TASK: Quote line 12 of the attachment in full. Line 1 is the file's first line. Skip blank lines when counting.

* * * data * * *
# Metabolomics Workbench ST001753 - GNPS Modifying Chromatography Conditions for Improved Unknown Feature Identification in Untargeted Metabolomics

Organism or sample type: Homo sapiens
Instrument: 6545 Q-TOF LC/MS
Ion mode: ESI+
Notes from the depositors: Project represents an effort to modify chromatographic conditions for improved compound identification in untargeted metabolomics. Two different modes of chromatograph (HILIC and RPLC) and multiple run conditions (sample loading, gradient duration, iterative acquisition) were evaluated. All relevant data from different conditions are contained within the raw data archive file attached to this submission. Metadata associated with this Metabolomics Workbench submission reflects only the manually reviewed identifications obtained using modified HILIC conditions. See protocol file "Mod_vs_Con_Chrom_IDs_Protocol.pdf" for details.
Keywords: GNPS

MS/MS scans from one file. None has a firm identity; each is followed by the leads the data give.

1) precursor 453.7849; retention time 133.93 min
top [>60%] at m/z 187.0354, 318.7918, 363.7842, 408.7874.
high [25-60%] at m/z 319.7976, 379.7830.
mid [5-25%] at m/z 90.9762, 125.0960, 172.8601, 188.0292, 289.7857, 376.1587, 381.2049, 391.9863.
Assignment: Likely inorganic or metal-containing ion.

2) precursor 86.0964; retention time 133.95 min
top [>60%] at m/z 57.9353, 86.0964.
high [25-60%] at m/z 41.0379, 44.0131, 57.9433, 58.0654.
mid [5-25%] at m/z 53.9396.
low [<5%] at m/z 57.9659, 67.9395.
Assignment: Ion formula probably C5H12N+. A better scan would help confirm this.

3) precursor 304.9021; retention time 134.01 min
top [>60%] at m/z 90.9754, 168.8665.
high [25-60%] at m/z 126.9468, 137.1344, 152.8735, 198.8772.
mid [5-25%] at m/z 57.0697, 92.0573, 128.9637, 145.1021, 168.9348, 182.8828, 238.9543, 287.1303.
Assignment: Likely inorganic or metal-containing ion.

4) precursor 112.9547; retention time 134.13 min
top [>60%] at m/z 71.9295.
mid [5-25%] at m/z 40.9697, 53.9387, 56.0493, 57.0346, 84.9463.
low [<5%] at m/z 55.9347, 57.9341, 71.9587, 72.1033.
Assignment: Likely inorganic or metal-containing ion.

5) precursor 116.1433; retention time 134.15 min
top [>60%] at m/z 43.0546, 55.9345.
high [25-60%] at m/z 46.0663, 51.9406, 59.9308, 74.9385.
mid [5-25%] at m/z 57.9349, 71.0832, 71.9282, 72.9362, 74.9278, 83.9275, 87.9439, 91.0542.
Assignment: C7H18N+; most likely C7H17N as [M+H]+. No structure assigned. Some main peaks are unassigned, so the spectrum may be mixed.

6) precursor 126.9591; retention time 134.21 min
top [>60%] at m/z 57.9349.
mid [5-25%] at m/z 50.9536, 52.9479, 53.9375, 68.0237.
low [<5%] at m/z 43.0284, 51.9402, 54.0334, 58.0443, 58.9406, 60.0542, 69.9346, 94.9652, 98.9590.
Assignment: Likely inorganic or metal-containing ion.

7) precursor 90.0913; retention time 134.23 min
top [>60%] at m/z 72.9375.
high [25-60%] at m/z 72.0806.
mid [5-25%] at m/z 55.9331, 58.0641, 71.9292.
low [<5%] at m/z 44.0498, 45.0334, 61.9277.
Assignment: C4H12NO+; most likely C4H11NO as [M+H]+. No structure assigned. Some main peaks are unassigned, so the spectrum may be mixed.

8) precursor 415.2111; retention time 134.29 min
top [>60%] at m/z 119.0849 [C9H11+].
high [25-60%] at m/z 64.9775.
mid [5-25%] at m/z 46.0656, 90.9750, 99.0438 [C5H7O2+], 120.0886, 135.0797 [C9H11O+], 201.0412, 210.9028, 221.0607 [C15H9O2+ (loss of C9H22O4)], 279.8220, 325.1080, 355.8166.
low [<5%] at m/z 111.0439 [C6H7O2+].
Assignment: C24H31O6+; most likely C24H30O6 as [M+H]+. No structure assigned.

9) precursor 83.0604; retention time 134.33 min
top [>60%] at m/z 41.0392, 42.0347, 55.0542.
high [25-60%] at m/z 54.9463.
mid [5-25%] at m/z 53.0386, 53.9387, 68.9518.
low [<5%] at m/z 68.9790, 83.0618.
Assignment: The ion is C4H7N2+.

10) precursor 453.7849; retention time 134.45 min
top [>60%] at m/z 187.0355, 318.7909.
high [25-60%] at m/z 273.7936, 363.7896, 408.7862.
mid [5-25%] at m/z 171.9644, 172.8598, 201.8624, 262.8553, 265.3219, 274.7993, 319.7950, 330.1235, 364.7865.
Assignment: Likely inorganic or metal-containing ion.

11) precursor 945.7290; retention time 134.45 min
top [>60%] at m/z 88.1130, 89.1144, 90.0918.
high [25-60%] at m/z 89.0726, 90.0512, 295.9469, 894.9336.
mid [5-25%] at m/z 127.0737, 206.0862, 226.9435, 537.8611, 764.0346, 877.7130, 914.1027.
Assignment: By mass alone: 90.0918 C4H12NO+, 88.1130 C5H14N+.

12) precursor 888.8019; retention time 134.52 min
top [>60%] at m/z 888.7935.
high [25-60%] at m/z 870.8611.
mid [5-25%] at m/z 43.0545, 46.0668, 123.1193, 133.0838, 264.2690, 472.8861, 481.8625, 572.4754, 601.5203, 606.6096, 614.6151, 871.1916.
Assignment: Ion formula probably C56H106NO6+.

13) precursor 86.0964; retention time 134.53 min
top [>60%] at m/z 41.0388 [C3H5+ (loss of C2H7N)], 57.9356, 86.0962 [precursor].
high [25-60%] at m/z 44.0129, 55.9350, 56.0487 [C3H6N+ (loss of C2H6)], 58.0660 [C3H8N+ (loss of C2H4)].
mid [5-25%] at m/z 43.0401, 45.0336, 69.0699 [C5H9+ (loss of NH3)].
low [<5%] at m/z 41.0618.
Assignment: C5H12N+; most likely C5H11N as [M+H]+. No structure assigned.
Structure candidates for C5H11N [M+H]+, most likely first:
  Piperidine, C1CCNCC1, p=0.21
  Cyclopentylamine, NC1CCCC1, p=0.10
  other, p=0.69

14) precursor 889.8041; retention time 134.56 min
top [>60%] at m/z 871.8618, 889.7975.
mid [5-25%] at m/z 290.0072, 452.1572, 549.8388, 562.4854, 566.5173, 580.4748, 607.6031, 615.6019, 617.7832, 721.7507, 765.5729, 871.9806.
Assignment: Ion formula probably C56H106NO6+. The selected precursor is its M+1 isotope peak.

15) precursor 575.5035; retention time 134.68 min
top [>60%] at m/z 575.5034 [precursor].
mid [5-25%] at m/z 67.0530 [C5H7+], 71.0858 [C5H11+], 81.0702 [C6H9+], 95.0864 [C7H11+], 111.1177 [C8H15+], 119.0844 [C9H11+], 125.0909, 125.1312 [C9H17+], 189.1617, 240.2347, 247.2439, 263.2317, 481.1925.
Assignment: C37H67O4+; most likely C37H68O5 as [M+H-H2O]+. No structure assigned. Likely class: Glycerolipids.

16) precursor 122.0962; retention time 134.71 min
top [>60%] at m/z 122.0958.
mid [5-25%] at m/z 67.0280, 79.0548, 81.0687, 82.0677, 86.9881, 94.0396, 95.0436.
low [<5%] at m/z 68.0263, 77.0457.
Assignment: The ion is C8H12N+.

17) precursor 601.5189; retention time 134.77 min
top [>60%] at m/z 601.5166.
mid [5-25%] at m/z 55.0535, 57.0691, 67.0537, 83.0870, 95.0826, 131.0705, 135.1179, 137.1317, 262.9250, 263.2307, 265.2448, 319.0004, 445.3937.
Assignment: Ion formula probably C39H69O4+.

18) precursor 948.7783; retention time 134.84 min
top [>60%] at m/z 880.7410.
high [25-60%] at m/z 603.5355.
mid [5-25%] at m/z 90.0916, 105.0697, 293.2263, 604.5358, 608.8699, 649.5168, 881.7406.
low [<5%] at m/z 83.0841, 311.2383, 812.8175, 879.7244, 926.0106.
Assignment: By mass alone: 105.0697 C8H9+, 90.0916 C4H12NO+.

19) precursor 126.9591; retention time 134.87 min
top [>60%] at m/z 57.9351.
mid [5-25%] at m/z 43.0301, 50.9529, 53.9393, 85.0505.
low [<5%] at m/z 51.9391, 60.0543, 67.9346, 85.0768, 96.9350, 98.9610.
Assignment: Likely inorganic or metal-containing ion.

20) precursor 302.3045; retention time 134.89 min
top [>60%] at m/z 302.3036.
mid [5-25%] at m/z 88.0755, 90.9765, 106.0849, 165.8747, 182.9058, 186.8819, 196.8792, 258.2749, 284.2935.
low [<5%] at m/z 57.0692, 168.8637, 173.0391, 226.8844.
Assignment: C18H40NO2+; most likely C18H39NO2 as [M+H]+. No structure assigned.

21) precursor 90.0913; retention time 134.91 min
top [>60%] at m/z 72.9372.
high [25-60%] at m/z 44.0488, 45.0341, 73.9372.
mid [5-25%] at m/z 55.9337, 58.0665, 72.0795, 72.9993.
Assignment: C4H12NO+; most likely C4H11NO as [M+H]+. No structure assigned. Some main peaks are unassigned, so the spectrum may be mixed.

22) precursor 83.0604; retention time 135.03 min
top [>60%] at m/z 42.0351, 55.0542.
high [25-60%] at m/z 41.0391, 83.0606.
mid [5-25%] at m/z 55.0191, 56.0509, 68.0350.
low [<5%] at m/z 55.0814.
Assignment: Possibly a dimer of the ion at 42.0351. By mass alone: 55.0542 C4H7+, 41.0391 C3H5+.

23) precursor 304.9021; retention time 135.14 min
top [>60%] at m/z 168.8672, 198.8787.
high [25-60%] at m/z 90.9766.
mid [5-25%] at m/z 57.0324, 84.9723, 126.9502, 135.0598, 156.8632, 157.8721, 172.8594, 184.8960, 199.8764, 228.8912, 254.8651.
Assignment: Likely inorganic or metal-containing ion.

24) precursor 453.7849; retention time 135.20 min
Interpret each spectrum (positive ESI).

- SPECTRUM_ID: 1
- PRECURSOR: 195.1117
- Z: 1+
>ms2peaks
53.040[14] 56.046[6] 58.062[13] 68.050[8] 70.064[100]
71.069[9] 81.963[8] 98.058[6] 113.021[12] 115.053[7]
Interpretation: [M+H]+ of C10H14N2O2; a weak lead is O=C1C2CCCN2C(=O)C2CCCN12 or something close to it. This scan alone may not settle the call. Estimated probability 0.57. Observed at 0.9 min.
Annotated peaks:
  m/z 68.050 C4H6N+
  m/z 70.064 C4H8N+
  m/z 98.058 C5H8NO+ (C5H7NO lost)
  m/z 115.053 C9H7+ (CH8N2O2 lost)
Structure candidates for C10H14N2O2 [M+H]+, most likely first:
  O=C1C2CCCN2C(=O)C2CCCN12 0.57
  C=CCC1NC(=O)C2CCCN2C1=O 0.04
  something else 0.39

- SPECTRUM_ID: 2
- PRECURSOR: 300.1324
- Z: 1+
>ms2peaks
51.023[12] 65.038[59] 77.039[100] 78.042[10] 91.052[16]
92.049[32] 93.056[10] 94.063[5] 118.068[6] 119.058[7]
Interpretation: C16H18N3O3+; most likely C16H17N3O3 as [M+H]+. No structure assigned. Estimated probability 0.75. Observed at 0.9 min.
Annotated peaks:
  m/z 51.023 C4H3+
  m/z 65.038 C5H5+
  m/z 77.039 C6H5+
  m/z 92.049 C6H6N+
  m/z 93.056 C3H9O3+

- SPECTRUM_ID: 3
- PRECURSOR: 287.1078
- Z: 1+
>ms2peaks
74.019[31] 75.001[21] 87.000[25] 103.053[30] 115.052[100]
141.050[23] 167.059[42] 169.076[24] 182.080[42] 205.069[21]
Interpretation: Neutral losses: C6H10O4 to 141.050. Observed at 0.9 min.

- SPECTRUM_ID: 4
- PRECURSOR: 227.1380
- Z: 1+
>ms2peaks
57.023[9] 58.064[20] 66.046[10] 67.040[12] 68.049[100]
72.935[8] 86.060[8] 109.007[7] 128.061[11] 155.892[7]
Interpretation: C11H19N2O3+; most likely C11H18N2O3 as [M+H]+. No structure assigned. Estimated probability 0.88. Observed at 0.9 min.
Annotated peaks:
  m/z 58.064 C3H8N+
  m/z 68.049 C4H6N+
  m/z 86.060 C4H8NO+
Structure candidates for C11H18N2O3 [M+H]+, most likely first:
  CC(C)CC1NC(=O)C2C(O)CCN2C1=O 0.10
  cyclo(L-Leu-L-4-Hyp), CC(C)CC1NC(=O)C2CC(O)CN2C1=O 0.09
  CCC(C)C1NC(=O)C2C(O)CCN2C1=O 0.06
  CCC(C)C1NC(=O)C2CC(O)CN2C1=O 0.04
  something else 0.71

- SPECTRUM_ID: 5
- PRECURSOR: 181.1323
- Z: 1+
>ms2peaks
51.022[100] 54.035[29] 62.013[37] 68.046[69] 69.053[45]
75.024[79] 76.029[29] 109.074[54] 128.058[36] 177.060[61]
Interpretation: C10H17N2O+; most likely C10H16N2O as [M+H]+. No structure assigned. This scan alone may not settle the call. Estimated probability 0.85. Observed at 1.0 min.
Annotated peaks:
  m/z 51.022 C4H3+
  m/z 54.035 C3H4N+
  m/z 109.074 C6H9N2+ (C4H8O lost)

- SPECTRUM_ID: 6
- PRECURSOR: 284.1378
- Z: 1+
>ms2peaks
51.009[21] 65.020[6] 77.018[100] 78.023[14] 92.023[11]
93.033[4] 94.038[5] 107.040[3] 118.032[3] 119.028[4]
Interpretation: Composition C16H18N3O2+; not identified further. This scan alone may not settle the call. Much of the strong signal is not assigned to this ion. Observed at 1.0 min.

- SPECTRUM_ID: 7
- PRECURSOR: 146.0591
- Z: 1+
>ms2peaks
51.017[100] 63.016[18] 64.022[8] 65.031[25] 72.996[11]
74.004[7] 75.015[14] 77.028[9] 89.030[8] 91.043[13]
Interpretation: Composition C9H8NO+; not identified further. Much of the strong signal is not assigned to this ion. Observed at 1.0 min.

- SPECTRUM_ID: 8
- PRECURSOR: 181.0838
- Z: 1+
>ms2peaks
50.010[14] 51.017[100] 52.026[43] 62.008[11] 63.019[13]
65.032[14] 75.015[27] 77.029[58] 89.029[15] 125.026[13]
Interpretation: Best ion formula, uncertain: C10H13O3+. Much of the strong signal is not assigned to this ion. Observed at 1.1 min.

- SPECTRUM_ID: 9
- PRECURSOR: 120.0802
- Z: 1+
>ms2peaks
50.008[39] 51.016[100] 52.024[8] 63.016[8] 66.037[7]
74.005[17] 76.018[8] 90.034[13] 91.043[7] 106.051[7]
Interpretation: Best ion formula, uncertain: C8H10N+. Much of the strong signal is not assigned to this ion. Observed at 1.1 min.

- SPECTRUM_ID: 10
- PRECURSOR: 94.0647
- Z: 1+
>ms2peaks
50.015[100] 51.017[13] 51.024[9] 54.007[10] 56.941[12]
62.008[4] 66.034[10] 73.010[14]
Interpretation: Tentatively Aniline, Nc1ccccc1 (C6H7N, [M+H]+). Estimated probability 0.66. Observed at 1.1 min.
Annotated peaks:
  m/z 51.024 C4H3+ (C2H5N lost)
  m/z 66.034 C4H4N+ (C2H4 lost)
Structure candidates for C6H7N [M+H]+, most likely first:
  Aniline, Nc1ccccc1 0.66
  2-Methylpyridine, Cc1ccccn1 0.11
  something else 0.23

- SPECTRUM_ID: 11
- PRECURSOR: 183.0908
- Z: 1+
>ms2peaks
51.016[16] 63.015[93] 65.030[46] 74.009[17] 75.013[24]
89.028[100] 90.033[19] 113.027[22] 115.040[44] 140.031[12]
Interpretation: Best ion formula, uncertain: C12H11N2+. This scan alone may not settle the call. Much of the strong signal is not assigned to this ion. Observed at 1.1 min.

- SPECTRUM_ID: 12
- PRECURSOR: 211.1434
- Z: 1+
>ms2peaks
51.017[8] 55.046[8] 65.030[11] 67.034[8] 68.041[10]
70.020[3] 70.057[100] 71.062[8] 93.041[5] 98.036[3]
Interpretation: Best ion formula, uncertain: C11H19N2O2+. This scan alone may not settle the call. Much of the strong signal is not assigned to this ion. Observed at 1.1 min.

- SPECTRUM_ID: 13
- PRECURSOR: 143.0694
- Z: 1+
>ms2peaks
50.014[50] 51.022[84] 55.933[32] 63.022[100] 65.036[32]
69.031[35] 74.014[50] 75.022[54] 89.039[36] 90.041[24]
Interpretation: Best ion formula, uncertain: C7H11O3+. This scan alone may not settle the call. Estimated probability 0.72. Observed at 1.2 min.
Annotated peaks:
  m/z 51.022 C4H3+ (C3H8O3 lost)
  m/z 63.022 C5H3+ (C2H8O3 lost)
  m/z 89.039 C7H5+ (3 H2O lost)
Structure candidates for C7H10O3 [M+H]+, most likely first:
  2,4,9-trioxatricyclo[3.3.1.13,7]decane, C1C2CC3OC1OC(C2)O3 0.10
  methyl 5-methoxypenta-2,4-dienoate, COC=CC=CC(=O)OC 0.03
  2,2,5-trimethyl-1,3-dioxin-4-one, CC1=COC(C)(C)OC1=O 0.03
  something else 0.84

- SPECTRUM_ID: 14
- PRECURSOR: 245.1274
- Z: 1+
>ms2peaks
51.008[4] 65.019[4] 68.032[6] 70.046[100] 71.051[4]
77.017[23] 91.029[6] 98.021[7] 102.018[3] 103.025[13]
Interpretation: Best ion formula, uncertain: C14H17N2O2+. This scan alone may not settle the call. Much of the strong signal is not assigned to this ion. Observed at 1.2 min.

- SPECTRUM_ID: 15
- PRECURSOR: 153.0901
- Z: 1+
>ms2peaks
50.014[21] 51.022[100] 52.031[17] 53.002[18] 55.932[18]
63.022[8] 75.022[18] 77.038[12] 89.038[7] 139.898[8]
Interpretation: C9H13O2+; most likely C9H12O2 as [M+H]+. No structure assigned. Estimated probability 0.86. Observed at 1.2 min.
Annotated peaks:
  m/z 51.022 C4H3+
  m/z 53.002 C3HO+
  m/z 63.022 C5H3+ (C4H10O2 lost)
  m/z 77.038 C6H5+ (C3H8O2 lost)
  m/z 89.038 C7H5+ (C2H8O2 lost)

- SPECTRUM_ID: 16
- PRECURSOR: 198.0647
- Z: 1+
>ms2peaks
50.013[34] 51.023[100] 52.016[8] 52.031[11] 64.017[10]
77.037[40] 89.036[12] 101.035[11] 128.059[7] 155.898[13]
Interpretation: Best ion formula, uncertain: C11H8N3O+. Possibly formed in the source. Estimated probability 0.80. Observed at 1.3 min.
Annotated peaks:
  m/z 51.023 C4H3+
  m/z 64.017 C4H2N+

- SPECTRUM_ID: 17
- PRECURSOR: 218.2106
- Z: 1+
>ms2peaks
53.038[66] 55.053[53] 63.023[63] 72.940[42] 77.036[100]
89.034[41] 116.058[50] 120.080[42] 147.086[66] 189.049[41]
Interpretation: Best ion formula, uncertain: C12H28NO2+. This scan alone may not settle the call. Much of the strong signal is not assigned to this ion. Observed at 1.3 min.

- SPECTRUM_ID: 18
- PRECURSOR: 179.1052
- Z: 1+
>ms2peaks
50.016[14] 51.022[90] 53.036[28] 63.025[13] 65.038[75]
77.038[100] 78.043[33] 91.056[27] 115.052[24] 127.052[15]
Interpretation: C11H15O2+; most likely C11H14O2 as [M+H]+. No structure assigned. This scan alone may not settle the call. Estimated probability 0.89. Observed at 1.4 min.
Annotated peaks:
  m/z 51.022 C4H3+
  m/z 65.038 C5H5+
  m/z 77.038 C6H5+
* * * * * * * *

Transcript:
Assignment: Likely inorganic or metal-containing ion.